Mark Arike: Time for town surveillance
|By Mark Arike - Staff Writer | July 12 2018|
Haliburton County is quite a peaceful place. Unlike densely-populated cities, where shootings, home invasions and other violent crimes are a weekly occurrence, we’ve got it pretty good.
But every once in awhile, we report on something that reminds us our quaint county isn’t immune to reprehensible acts. Last week’s break-in at Haliburton’s Lily Ann Thrift Store is a perfect example. Although no one was hurt and nothing valuable was stolen (it’s a thrift store, after all), the troubling part was what the suspect(s) did while inside. They urinated and bled on clothes, leaving volunteers no option but to throw the donated items out. They also smashed a window at the rear of the building and left several items on the ground. All they made away with was some second-hand jewelry.
There was also a break-in at The Dock Spot in Tory Hill. The unknown criminal(s) got into a trailer and stole a large amount of cash, according to police. We don’t know if the crimes are connected. And, at the end of May, a significant break-in and theft occurred at The Source on Haliburton’s main drag in the wee hours of the night. More than $10,000 in merchandise and cash was stolen. Even some Rotary car draw tickets were pilfered.
At the time, Source owner Don van Nood said he’d like to see more cameras installed in the village. He thought it could be a joint project between the municipality and Downtown Haliburton BIA.
It’s a great suggestion and one that needs to be researched. Although some businesses like van Nood’s have one camera on-site, it usually isn’t enough to capture a good image of the perpetrators. Cameras along the main street—like closed-circuit television (CCTV) in other parts of the world—would certainly give investigators more to work with. And, just as important, it could act as a deterrent.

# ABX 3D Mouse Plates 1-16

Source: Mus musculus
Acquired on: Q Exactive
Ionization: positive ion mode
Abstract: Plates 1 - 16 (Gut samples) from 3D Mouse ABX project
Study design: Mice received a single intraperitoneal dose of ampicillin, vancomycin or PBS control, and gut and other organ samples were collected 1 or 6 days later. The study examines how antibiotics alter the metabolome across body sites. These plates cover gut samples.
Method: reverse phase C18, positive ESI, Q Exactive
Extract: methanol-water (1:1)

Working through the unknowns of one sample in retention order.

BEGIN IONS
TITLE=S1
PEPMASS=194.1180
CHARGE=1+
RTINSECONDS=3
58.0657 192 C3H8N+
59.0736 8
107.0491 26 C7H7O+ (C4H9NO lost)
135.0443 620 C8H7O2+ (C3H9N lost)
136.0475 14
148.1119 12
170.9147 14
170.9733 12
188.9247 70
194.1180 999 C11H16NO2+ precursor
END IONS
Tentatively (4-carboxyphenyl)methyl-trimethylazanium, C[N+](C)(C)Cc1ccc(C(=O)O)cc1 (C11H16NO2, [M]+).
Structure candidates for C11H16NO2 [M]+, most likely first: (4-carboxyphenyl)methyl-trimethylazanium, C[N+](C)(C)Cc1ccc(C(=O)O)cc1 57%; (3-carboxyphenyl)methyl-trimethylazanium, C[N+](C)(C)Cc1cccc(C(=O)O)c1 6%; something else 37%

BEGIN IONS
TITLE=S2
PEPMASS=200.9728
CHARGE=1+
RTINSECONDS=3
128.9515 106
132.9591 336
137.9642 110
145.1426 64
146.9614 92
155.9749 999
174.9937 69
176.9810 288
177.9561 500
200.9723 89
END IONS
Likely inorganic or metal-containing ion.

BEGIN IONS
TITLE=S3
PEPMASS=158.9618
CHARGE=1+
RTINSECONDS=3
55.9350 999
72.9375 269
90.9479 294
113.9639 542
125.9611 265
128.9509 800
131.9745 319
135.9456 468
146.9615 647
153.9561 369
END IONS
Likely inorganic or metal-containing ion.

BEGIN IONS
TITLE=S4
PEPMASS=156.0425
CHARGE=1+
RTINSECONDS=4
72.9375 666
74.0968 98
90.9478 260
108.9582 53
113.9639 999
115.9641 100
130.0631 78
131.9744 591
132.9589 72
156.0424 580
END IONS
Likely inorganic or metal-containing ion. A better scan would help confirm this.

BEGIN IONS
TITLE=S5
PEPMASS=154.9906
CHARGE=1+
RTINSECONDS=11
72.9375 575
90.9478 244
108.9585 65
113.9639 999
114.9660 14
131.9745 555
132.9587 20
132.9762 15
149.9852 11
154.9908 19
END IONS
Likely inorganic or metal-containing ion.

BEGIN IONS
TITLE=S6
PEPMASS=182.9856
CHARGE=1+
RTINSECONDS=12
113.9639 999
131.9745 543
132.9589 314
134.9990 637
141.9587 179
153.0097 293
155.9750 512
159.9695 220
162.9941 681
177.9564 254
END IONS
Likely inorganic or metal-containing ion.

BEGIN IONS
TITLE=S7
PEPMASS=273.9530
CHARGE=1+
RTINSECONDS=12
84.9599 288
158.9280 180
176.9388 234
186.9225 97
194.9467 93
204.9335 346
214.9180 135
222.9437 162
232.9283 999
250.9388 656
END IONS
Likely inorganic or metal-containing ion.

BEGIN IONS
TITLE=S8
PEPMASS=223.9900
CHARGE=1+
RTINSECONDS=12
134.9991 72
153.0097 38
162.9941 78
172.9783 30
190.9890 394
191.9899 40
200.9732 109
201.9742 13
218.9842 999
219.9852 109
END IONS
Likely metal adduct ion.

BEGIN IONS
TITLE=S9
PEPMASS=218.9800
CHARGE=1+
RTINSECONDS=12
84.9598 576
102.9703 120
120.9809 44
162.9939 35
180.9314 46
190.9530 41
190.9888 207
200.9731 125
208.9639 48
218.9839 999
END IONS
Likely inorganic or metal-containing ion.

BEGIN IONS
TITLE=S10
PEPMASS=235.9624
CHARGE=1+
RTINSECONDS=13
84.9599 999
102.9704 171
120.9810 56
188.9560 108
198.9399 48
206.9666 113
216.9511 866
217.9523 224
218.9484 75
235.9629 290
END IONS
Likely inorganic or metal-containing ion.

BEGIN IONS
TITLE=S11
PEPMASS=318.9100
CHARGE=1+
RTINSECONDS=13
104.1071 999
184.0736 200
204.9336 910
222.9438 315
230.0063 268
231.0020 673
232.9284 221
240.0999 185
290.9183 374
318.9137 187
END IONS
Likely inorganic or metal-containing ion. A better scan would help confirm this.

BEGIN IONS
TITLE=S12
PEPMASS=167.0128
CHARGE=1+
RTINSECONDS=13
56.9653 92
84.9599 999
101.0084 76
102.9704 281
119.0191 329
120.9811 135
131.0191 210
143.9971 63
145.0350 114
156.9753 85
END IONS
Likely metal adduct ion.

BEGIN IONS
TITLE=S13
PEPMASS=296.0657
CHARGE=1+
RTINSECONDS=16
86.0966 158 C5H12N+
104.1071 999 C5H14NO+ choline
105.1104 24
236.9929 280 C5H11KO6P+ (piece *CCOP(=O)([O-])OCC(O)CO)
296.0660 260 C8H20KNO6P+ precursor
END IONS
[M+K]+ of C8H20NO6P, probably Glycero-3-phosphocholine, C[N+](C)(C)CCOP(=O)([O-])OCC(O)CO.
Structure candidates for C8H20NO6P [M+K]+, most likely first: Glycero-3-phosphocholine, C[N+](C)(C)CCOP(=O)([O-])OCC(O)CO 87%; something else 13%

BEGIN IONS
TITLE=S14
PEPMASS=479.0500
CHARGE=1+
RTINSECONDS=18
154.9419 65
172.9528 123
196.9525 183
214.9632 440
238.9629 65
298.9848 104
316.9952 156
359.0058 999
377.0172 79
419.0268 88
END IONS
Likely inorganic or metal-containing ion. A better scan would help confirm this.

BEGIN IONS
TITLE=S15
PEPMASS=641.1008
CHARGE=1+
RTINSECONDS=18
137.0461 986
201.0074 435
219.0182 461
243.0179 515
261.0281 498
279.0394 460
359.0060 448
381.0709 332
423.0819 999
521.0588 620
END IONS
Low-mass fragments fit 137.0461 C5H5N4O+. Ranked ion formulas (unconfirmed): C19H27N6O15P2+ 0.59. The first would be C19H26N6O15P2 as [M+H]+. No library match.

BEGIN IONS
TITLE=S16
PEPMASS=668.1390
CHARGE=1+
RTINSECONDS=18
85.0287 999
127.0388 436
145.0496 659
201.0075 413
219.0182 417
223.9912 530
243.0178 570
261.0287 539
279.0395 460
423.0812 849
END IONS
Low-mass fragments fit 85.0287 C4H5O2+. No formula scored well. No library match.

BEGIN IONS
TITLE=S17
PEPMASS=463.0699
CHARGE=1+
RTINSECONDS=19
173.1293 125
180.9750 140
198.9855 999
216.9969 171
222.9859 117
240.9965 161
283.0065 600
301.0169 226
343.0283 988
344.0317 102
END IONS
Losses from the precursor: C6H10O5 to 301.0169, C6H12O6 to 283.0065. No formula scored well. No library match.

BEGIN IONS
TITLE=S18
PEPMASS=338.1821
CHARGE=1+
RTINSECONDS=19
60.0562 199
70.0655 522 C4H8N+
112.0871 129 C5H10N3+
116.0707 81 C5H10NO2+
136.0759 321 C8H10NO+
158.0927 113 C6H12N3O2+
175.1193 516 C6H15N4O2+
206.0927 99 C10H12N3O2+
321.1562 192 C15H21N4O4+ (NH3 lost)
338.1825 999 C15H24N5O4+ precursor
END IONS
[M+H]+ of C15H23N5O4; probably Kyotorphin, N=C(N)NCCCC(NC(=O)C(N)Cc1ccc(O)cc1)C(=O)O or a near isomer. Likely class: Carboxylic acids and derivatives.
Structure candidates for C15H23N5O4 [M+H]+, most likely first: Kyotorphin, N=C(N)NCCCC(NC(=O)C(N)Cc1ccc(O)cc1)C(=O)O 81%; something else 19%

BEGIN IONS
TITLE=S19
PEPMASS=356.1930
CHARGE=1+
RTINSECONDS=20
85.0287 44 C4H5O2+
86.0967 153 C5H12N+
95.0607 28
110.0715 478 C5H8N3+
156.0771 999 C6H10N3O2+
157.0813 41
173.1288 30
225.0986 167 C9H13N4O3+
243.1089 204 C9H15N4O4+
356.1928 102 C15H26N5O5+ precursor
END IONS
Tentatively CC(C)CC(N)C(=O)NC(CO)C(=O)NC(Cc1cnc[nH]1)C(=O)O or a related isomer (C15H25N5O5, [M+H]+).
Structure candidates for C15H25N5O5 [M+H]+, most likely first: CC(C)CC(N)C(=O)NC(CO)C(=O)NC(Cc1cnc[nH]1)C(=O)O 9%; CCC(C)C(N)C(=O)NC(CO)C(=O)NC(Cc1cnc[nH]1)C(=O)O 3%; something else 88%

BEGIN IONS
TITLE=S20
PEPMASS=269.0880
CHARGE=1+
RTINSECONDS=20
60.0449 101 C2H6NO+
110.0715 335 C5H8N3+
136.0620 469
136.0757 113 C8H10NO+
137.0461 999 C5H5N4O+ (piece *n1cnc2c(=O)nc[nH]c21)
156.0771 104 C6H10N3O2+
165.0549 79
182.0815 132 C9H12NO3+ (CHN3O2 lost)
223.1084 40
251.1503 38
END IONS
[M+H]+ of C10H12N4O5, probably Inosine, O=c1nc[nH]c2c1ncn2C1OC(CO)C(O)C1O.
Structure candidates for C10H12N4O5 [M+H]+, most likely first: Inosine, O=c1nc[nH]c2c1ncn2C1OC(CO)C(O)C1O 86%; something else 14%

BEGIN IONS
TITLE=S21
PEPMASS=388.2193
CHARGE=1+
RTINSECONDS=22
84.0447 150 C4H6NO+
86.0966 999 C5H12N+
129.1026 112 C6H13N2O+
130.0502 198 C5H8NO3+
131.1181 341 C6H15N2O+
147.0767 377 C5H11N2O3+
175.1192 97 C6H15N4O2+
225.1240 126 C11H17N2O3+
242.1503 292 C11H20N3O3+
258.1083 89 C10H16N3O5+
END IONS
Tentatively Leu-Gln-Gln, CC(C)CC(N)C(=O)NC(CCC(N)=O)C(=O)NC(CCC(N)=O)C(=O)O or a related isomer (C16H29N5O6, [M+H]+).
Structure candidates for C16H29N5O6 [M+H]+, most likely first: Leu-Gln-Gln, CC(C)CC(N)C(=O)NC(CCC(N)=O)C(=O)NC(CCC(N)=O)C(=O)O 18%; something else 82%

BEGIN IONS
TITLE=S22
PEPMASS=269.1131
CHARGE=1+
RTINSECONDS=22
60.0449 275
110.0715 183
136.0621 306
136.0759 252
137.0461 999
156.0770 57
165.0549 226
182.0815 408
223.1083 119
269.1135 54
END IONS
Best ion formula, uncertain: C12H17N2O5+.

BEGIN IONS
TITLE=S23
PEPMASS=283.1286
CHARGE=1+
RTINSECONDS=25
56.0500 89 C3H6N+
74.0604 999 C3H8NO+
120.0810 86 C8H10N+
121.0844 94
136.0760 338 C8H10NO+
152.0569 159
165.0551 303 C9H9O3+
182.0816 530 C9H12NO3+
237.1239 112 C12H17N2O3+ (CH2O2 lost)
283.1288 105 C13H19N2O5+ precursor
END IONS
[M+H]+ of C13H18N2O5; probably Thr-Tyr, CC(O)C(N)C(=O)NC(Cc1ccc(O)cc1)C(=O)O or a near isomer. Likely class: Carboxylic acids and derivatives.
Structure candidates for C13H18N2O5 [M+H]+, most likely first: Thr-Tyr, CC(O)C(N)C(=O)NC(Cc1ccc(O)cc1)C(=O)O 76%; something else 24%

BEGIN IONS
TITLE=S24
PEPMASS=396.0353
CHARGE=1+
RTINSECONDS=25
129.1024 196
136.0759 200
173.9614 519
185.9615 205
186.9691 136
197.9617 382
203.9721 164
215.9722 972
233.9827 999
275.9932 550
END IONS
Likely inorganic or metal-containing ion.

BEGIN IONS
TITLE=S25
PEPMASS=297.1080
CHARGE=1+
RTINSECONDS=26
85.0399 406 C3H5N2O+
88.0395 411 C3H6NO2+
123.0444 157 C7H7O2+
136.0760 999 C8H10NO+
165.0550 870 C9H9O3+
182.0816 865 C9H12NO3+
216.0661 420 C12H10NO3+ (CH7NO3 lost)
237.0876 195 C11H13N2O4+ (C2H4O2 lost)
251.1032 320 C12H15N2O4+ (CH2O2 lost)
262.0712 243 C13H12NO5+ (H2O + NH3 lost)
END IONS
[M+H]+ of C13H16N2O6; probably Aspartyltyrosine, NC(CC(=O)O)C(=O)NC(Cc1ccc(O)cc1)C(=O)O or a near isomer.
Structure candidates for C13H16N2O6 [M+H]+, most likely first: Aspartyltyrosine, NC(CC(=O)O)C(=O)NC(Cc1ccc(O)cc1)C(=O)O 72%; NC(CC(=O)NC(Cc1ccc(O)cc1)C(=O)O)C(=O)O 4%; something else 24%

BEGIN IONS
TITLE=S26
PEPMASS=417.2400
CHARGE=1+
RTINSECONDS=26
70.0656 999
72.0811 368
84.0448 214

A 2013 review by the College of Policing in the UK revealed that CCTV is “effective at reducing theft of and from vehicles.” It found there was a small reduction in crime in city and town centres, “but one that was insufficiently clear to draw conclusions about the effectiveness of CCTV.”
BIA president Luke Schell told The Highlander the organization’s board members discussed cameras a few years ago. But due to concerns about the cost, technical requirements and the possibility of footage being subpoenaed, they didn’t look into it further.
Well, now’s the time to bring it back to the table. Find out what it will cost with today’s technology, look into privacy laws and approach the municipality to see if they’d get behind it. Some people may feel uneasy about 24-hour surveillance, but it’s time to look out for the businesses and charities that have heavily invested in making this community a better place. I’m sure it would give shopkeepers and the 4Cs volunteers some peace of mind.
MARK ARIKE is a reporter for The Highlander.